Family Stories The Boys Next Door - as told by jim koss

While I was in high school I took drum lessons from a private instructor. In my senior year, I met Steve Lester who had purchased a guitar and we began to jam together. We added bass and keyboard players and started to play high school parties and dances for money and fun.

That summer we recorded a song I wrote, “Sneaky Little Sleeper," and an instrumental by Steve, "Ratchet,” in a local studio. Then I went off to Purdue to study engineering. At the end of my first year, I found out the songs we recorded had been sent to a Chicago record label and released as a “45” by The Four Wheels. When I came home for summer break, Steve and I continued to play together and added other players, Charles “Skeet” Bushor on organ, Steve Drybread on bass and Jim Adams on rhythm guitar. The band quickly became popular around Indy and our new manager changed the name of the band to The Boys Next Door. By summer’s end, we were traveling throughout the Midwest playing concerts.

Since living on the Purdue campus would preclude my travelling, I transferred to Butler University in Indianapolis. Butler was only fifteen miles from home and I could go to class during the week and travel on the weekends. Out of the band’s earnings, we purchased a used Greyhound bus. We left three rows of seats in the front and fitted the bus with three bunk beds and a lounge in the back. We also had The Boys Next Door painted on the sides. We began to play regularly in places like Minneapolis, Omaha, Red Oak, Iowa and the resorts of Michigan, Alpena and Grand Haven. We would pack up on Friday afternoon, fill the luggage compartments under the bus with our instruments and take off for the ballrooms and clubs of the Midwest.

With the bunks for sleeping, we could take turns driving to get to the next town. We always rented hotel rooms for the night but the bus made the drives easier.

In Minneapolis, we recorded more songs, two Steve and I wrote, Central High Playmate and Cold 45. In addition, we recorded a song by Dale Menton, “Why be Proud”. Dale had had a recent hit with his band, the Gentries, “Run Run Baby”. We played as many as 200 one-nighters in one year.

We drew attention from some record labels and producers. One label, Cameo brought us to New York to record in Capital Studios. While there, we performed in Manhattan at the famous Phone Booth night club. Our recording session was produced by members of the Tokens. We opened for numerous acts over the next four years, including the Beach Boys, Rascals and Hollies. When we opened for Bobby Goldsboro, he developed an interest in the band. He took us to Nashville to record some songs he had written, which were released as 45’s on the Atco Label.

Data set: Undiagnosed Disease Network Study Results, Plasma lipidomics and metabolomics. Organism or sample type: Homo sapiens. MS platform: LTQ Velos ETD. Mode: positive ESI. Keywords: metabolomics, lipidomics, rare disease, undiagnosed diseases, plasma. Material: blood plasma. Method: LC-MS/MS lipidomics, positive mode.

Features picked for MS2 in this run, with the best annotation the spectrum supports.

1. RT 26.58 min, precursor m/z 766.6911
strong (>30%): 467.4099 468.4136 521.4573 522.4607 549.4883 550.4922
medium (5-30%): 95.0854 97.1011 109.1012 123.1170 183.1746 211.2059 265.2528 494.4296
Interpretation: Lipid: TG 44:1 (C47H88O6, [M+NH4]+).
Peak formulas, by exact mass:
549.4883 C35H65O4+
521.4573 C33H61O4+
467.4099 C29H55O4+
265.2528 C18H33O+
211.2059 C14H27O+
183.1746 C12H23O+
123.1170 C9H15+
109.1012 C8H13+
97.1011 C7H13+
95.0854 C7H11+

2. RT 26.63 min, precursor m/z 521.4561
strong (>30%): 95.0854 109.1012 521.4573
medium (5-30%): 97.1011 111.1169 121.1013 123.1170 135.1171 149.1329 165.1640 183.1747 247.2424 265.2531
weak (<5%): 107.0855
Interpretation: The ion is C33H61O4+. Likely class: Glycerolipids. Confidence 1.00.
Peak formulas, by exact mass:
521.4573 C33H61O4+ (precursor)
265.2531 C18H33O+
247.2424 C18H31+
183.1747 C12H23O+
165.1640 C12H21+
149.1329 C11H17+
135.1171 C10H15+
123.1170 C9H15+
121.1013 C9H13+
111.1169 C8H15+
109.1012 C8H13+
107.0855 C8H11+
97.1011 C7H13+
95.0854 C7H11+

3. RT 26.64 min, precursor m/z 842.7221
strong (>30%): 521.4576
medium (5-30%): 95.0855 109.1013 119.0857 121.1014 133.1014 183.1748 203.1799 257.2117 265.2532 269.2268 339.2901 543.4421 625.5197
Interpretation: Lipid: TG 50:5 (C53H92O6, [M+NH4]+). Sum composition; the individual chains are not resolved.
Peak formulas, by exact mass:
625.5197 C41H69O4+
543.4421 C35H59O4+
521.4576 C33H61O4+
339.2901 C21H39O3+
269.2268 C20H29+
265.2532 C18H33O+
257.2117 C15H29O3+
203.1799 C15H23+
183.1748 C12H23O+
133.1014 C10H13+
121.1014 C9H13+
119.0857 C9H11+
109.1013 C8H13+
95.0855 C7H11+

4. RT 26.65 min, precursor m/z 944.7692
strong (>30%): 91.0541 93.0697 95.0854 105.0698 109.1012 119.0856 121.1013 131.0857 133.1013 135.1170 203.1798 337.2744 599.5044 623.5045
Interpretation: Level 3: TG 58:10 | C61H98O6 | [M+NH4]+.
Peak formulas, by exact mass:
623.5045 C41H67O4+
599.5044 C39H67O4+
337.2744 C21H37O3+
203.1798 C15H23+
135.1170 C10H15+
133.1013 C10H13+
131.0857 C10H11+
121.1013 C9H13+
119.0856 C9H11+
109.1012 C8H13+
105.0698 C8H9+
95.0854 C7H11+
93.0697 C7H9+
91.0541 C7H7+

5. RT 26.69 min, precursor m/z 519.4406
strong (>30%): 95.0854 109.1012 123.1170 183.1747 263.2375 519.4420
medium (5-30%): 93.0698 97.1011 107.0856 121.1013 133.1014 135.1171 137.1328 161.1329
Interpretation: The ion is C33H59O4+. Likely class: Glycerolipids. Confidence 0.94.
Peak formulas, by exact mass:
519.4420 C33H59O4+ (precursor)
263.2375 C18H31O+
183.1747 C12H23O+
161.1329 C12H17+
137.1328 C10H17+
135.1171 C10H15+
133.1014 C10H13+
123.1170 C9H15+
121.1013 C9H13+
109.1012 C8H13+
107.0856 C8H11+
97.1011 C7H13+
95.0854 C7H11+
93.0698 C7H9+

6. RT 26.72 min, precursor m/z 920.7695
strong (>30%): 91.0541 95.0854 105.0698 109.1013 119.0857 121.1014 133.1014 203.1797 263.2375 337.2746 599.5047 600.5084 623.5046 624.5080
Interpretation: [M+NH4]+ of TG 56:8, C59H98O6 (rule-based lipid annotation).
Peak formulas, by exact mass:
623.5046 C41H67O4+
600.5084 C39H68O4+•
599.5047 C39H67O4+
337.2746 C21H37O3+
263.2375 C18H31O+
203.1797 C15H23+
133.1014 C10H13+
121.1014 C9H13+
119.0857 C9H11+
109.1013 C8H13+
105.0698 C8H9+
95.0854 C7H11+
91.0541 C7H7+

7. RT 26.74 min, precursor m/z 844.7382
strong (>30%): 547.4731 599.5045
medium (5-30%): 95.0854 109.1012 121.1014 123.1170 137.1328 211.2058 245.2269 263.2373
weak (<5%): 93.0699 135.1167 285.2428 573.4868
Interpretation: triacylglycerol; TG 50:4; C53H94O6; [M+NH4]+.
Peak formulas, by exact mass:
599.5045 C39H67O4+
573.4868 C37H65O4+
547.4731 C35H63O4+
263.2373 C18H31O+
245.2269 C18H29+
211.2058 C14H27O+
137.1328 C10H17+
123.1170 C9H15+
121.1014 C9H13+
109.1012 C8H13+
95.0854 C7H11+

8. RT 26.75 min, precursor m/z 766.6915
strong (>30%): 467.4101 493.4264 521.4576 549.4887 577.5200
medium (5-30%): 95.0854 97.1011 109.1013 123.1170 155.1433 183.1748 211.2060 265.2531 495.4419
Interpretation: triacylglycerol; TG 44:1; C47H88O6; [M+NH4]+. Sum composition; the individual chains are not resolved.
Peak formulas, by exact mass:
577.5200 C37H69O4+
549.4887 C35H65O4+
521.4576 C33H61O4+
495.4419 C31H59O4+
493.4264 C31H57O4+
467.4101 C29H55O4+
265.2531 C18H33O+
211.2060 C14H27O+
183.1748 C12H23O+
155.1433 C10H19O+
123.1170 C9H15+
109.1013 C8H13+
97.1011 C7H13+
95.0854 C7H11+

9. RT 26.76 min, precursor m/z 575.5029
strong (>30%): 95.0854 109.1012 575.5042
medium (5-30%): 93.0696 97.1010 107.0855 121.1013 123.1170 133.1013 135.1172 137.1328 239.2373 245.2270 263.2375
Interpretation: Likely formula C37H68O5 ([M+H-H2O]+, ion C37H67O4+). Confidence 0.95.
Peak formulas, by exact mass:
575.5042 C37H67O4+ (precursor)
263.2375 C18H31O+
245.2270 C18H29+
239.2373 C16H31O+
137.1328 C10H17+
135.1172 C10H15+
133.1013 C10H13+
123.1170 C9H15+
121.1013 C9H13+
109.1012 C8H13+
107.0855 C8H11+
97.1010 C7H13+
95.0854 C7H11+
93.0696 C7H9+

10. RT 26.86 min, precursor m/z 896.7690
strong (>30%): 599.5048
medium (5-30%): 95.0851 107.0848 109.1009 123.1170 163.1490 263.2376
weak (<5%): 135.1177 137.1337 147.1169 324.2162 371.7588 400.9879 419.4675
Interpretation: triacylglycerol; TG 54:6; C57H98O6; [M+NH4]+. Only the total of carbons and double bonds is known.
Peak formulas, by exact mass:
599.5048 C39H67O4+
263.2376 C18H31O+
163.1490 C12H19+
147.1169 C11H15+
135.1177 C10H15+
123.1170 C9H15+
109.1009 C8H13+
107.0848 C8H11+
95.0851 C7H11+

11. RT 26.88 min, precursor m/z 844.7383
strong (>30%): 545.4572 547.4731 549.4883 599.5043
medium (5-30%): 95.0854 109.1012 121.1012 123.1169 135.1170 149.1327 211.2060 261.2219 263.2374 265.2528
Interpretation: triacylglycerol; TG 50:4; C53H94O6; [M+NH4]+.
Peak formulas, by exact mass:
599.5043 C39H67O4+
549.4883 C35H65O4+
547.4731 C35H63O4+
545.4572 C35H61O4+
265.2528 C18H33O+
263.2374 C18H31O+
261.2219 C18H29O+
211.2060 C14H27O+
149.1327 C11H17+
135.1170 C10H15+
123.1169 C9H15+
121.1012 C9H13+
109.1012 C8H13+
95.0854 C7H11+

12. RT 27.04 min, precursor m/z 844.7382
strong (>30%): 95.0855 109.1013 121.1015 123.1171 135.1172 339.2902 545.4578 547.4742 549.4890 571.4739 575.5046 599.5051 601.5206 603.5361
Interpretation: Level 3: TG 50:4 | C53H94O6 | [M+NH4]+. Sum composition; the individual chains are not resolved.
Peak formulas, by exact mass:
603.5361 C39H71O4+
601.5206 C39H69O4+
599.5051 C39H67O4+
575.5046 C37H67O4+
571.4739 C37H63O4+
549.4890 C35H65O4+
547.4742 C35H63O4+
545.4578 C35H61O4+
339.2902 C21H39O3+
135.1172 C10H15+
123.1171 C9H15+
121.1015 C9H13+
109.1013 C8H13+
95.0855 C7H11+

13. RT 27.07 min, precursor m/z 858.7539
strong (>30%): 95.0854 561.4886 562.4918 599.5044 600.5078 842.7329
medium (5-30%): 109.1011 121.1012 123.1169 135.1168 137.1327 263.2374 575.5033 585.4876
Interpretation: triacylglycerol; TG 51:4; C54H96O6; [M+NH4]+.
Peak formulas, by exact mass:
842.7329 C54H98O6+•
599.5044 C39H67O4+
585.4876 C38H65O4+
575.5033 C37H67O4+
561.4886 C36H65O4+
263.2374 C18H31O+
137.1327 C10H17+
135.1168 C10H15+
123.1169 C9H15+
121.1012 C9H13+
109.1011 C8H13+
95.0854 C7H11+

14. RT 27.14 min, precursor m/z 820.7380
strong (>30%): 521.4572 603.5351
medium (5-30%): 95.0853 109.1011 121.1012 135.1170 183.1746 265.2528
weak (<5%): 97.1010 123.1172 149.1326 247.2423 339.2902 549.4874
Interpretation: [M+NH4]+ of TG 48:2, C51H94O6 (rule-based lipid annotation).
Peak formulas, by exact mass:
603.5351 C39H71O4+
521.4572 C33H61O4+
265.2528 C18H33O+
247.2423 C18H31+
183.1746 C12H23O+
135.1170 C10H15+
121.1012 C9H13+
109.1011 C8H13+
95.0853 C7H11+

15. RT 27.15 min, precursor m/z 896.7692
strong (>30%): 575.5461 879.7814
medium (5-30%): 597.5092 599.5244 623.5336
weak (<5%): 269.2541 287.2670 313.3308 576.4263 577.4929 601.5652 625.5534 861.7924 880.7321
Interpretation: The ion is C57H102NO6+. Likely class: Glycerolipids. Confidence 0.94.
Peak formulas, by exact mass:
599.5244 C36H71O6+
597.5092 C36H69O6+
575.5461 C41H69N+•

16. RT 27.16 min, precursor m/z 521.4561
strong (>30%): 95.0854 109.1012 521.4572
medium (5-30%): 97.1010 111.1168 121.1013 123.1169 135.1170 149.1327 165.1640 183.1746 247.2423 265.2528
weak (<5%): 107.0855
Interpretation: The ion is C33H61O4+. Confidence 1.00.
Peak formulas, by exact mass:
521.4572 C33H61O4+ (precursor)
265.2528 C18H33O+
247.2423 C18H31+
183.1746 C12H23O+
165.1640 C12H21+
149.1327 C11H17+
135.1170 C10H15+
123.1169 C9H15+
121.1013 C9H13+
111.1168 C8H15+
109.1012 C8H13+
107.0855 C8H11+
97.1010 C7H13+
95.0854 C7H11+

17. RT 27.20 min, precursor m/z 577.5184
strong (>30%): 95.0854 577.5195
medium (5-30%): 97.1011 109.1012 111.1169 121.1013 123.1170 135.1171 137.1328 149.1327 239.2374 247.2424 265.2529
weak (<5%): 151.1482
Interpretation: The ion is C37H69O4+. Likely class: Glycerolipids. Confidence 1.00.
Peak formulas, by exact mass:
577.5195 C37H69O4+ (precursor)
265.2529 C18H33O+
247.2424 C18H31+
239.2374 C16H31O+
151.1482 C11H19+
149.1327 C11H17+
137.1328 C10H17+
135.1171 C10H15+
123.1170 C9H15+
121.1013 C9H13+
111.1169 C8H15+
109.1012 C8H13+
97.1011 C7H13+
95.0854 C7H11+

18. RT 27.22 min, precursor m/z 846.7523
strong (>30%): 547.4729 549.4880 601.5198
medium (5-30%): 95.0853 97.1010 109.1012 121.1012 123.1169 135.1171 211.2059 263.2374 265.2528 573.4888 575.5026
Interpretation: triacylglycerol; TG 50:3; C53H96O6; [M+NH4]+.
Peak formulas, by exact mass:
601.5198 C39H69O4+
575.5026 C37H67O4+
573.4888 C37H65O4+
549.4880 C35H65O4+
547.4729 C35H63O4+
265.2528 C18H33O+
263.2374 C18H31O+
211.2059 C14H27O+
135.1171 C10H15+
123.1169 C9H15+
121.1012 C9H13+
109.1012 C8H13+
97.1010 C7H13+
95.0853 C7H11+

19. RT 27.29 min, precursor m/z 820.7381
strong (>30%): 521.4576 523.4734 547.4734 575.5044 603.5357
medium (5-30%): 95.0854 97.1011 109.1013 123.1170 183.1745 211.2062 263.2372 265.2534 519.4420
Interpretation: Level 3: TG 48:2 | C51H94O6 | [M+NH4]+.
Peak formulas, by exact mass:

After more than four years and numerous recordings, we sold some records but never broke the Billboard “Hot 100”. Members of the band became discouraged leading to the break up. Steve Lester moved to California where he played in bands and did some recording. Jim Adams got a regular job but later died of cancer. Steve Drybread went into real estate, but died when his experimental plane crashed.

Skeet produced records and wrote horn charts for other bands for a time. He currently lives in Indianapolis.

(Clockwise from bottom) Jim Adams, Steve Lester, Jim Koss, Skeet Buschor, Steve Drybread.

I wrote and produced for other bands for a while. But after marriage and kids, found a need to get a real job. I began selling electrical equipment, ultimately landing with one of the largest engineering companies in the world, Siemens. After retiring from Siemens, I took a job as an executive with a large mechanical contractor and worked for a manufactures rep. I currently work real estate for fun. I have been called on a couple of occasions to play with Steve and Skeet for reunions and I get calls from musicians I have known to play high school reunions. I am still amazed and flattered by the number of people who remember the band. The only regular playing I now do is to lead children’s worship at church on guitar.

JWK.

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Created By
William Koss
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